By Jerelyn Craden
Ron Gambell, highly charismatic entrepreneur and community leader, passed away on Sunday, March 6 at his home in Minden Hills.
Born with the gift of gab and an aptitude for inspiring others, he excelled as Master Grand Salesman with General Motors and owner of Gambell Motors and Gambell Antiques and Tea Room, both in Minden. He served as warden of Lutterworth township, councillor for Minden Hills, and president of the Rotary Club of Minden. Gambell also became the host of Suwan’s Thai Cuisine, the popular restaurant of his business and life partner of 22 years, Suwan Khamduang.
“Ron had a very progressive attitude, and no matter how serious the subject of discussion, his sense of humour would capture people’s imagination and support,” said Jeanne Anthon, former Minden Hills reeve and councillor. “When I first moved up here permanently in 1991, and ran for council, Ron was one of the first persons to contact me. He was pleased to see a woman running for council.”
At the time, Anthon said Gambell was president of the Rotary Club of Minden.
“He invited me and Shirley Cooney to join Rotary and when he did that, I didn’t realize that there had been no women members of the club,” she said. “It was still a new opportunity for women around the world. They were just opening it up. So, Ron was breaking the mould when he invited us to join Rotary. It was a courageous thing to do because not every member agreed with that move. There was some resistance but he was determined to change their ways. And we were accepted. That was the start of women members for the Rotary Club of Minden.”
Norm Gambell, Ron’s eldest son, spoke of the fun he remembers.
“Growing up, we never wanted for anything,” he said. “We had snowmobiles, a cottage and boat on Davis Lake, trips to Florida and a trip to Alaska. Dad bought a Chevrolet Suburban and we drove to Alaska and came down the coast on a ferry from B.C. and then across Washington State and back to Ontario. It was a great two-month vacation!”
“Dad was also very thoughtful,” he said. “When I got my first job as a busboy at a steakhouse, he got me this serving tray with a picture of a big number one on it and the words: Best Busboy. And the time I took his granddaughter (now 26) to see him, he had the antique store back then with a sign in front that had letters you could change. He made it read: Welcome Amanda!”
Gambell’s nephew, Glenn, remembers his uncle’s talent to persuade. “Uncle Ron was a great salesman. He could talk people into doing things that they maybe weren’t comfortable doing. Like when I went to his cottage with my mom and dad and he convinced us all that we could water ski. He was an avid water skier. We really hadn’t had much experience but he got us all up. That’s why I can water ski today.”
The chapter most recently notable began in 1999 when Gambell met Suwan Khamduang, then a cook at the Tiger restaurant in Sutton. A frequent customer at the restaurant, he would tell her about his Minden antique business, the colourful people he would meet, the auctions, Salvation Army and other sources of inventory.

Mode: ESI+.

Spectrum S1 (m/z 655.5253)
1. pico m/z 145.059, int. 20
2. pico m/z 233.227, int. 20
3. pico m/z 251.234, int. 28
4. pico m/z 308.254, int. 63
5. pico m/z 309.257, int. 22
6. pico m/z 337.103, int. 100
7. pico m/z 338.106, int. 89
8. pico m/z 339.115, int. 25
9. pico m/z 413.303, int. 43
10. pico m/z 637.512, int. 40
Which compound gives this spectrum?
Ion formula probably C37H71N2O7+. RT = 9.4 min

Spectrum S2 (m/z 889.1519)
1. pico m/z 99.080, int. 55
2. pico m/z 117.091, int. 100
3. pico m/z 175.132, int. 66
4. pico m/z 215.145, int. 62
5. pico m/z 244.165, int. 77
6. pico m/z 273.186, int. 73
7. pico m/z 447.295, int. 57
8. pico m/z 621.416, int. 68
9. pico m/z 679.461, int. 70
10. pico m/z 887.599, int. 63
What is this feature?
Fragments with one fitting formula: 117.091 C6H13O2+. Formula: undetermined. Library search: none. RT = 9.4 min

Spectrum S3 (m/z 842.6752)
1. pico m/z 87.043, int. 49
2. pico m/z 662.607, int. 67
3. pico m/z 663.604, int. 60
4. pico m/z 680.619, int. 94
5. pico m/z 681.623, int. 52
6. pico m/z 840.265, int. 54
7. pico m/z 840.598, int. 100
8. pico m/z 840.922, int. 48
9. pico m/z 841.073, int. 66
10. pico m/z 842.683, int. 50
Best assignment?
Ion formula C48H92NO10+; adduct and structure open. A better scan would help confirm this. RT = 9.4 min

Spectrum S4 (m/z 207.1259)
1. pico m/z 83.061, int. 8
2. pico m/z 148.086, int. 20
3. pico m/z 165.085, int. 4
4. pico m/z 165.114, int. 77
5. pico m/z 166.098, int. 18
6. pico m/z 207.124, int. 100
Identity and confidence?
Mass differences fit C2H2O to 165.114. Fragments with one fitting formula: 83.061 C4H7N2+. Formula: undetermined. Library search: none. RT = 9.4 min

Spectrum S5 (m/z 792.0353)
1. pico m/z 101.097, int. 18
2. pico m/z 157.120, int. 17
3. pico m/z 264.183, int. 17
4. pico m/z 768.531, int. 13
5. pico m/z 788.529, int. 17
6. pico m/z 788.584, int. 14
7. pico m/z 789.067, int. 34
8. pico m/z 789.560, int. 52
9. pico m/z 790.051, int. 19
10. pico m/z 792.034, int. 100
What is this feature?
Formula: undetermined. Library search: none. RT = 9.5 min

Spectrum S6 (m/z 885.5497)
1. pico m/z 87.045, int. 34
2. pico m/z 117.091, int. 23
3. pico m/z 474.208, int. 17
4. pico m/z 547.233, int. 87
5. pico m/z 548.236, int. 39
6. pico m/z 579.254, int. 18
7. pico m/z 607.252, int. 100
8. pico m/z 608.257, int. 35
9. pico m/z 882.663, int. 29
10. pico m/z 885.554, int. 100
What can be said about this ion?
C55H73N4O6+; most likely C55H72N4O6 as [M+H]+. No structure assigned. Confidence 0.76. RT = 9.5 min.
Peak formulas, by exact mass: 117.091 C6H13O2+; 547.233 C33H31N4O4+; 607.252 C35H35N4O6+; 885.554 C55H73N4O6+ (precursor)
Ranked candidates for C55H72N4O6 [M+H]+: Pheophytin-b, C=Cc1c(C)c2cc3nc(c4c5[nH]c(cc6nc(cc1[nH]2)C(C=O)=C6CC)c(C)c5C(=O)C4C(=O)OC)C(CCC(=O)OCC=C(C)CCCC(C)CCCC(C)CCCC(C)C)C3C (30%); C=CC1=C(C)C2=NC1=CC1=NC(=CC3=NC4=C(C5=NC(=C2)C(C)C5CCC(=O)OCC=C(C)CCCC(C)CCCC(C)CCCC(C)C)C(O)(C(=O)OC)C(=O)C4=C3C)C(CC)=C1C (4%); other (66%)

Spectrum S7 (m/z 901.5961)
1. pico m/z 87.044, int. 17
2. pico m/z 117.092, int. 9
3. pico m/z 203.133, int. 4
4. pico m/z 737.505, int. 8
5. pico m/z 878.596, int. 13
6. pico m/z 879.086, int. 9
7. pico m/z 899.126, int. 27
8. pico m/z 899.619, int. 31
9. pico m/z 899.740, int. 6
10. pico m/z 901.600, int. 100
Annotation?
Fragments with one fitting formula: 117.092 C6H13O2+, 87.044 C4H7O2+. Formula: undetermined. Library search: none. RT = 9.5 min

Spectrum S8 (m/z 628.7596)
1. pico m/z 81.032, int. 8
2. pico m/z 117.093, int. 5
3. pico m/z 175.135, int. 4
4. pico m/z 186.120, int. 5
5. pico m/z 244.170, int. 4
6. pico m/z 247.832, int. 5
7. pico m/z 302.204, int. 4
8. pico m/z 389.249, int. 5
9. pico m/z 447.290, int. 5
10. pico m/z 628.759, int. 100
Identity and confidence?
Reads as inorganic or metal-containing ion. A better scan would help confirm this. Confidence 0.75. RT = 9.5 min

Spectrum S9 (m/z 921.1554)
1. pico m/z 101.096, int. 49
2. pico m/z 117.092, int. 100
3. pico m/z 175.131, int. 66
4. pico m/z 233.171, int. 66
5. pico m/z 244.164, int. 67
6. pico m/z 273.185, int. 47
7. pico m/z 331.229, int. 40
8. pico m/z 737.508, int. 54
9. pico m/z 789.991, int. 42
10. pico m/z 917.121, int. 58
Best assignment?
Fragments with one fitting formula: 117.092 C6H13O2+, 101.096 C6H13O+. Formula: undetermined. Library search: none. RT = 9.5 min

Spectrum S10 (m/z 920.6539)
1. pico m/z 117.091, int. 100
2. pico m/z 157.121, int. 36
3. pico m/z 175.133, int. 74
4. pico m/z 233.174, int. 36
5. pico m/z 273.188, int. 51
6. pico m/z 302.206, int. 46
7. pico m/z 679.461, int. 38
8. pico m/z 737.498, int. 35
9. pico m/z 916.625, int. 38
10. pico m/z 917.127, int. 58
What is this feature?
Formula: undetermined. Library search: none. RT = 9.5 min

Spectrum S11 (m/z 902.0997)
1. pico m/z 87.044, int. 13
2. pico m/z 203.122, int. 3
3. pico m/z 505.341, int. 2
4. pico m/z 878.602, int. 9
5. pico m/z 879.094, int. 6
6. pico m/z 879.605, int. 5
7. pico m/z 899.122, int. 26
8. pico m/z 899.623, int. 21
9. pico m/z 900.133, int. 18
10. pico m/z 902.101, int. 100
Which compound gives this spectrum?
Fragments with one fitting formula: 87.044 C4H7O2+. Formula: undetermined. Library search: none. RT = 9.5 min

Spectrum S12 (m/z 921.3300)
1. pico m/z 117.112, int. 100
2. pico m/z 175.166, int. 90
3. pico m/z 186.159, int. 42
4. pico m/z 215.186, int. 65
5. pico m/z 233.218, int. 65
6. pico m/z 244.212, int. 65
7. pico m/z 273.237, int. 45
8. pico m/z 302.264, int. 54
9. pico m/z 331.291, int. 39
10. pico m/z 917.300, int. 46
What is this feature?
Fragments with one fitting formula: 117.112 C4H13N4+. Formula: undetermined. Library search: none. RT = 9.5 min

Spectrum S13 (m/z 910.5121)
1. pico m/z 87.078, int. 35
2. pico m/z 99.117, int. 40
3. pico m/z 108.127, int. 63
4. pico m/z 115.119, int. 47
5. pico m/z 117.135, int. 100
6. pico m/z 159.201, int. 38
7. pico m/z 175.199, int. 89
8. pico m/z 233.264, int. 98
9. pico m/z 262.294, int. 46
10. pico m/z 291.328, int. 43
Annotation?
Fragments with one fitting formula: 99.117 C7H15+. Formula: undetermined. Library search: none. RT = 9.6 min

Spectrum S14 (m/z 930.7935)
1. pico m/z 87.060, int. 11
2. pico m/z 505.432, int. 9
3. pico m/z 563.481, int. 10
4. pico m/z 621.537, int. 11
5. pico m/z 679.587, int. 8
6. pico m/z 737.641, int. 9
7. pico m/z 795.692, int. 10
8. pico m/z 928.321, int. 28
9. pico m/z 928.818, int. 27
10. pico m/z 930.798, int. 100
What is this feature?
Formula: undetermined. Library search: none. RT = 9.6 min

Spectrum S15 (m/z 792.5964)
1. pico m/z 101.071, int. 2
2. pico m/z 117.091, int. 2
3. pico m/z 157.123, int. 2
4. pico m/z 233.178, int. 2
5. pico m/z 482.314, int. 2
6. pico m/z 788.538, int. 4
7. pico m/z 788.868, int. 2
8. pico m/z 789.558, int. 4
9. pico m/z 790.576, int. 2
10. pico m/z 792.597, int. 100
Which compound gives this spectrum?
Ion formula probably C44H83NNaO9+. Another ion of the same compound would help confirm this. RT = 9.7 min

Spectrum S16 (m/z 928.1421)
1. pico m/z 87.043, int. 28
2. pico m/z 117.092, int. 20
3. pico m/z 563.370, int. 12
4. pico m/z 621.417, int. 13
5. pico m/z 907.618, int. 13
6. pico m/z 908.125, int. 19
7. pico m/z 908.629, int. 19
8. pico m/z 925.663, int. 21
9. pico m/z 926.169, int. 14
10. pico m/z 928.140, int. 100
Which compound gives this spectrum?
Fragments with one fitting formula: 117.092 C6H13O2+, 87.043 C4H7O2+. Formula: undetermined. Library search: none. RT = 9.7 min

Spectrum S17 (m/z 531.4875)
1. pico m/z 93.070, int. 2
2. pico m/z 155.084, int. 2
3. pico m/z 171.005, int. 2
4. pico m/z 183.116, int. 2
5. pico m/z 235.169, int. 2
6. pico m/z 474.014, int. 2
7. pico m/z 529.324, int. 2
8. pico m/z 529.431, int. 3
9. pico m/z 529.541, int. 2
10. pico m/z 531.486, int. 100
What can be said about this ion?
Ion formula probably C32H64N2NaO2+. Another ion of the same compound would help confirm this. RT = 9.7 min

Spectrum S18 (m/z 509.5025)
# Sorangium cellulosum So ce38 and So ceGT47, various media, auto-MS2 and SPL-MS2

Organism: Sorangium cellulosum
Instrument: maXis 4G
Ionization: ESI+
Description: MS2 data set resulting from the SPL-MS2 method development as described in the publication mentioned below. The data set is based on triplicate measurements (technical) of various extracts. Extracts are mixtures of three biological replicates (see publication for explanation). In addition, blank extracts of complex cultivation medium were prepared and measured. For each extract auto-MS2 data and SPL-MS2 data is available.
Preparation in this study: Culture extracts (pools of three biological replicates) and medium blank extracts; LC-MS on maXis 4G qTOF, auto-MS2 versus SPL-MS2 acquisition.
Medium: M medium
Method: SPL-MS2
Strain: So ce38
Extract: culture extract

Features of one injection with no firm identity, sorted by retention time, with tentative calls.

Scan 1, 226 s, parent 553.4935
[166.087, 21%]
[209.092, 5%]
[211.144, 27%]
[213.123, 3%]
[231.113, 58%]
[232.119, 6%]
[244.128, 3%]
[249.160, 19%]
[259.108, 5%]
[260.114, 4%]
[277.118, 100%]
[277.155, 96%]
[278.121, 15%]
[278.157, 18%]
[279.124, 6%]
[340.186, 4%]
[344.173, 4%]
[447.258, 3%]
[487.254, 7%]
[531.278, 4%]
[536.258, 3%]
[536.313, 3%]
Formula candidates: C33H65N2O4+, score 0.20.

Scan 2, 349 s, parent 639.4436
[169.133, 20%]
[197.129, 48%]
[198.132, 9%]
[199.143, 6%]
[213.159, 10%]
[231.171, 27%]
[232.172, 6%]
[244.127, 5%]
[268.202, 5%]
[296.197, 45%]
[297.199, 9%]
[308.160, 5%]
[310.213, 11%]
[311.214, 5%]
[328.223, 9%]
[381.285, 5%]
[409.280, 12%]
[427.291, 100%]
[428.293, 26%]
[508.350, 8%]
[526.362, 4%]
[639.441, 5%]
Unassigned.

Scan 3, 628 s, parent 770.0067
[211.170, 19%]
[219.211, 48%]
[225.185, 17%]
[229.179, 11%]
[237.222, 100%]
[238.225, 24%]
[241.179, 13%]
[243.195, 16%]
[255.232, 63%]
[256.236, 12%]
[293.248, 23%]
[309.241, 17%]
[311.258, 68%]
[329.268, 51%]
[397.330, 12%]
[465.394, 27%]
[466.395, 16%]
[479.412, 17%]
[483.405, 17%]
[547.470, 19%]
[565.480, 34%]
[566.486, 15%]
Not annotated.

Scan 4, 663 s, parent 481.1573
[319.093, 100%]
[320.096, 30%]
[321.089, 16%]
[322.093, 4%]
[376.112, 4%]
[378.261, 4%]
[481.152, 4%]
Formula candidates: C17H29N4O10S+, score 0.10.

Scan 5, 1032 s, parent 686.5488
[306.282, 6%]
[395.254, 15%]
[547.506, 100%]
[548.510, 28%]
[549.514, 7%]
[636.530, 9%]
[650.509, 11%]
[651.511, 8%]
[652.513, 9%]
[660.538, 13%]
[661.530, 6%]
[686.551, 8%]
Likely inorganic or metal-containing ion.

“It was so interesting to me,” she said. “I knew nothing like this in Thailand.” Khamduang came to Canada in 1994.
They began dating in 2000 and by mid-year, moved in together at Gambell’s residence in Minden.
“At first, Ron didn’t want me to do the restaurant,” Khamduang said, referring to her landmark Suwan’s Thai Cuisine. “He just wanted me to be there and take me everywhere to the auction sales. This was a new world to me, so exciting. I had never seen auctions before.”
Khamduang laughed, “Sometimes I would put my hand up (during the bidding) and would forget to put it down.”
Realizing how much she had bought, Khamduang worried about how she would sell it. She did her best but, “haggling with customers over price was too much for me. I told Ron, I want to do a restaurant.”
The issue began to draw a wedge between them. But, when Khamduang came close to buying a restaurant site on Highland Street in downtown Haliburton and moving on with her life, Gambell, not wanting to lose her, gave his support.
“At first, I was working only with a house stove,” Khamduang said. “But, two, three days after we opened, I got so busy, I needed a real kitchen. After one month he could see me work very hard and lots of people coming and he said, OK, you can have a full kitchen.”
Gambell soon enjoyed playing host at the restaurant (originally named The Wild Orchid), greeting people, being his charismatic self, telling stories of his life, and always showing interest in customers, many who would become long-time friends.
“Ron was really good at PR. I just cooked and chopped and stuff like that,” Khamduang said. “He helped hire the staff and took care of the books. He was very proud of the restaurant.”
Gambell’s love of antiques extended to the tables and chairs used in the restaurant. “Sometimes,” Khamduang said, “people would come in, they’d sit down at a table and if they liked it and asked if they could buy it, it would go, and we had to get another.”
Gambell and Khamduang’s relationship was deep and loving. “He called me, Gigi. I called him, Ronny.”
They loved travelling together and in 2000 went to Thailand for what would become an annual visit to see her large family.
“Everybody loved him,” she said. “Ron got along with people and they just loved him.”
They also traveled to the Netherlands, Amsterdam, Sweden, Denmark, and numerous parts of the United States.
“When he passed,” Khamduang said, “so many people posted really positive things wishing that he goes to heaven. People just loved him.”
Asked what she will miss most about her life partner of 22 years, Khamduang said, “His easy smile … warm, warm, warm.”
A Celebration of Life will be held at Suwan’s Thai Cuisine in the fall, the date to be announced at a later time.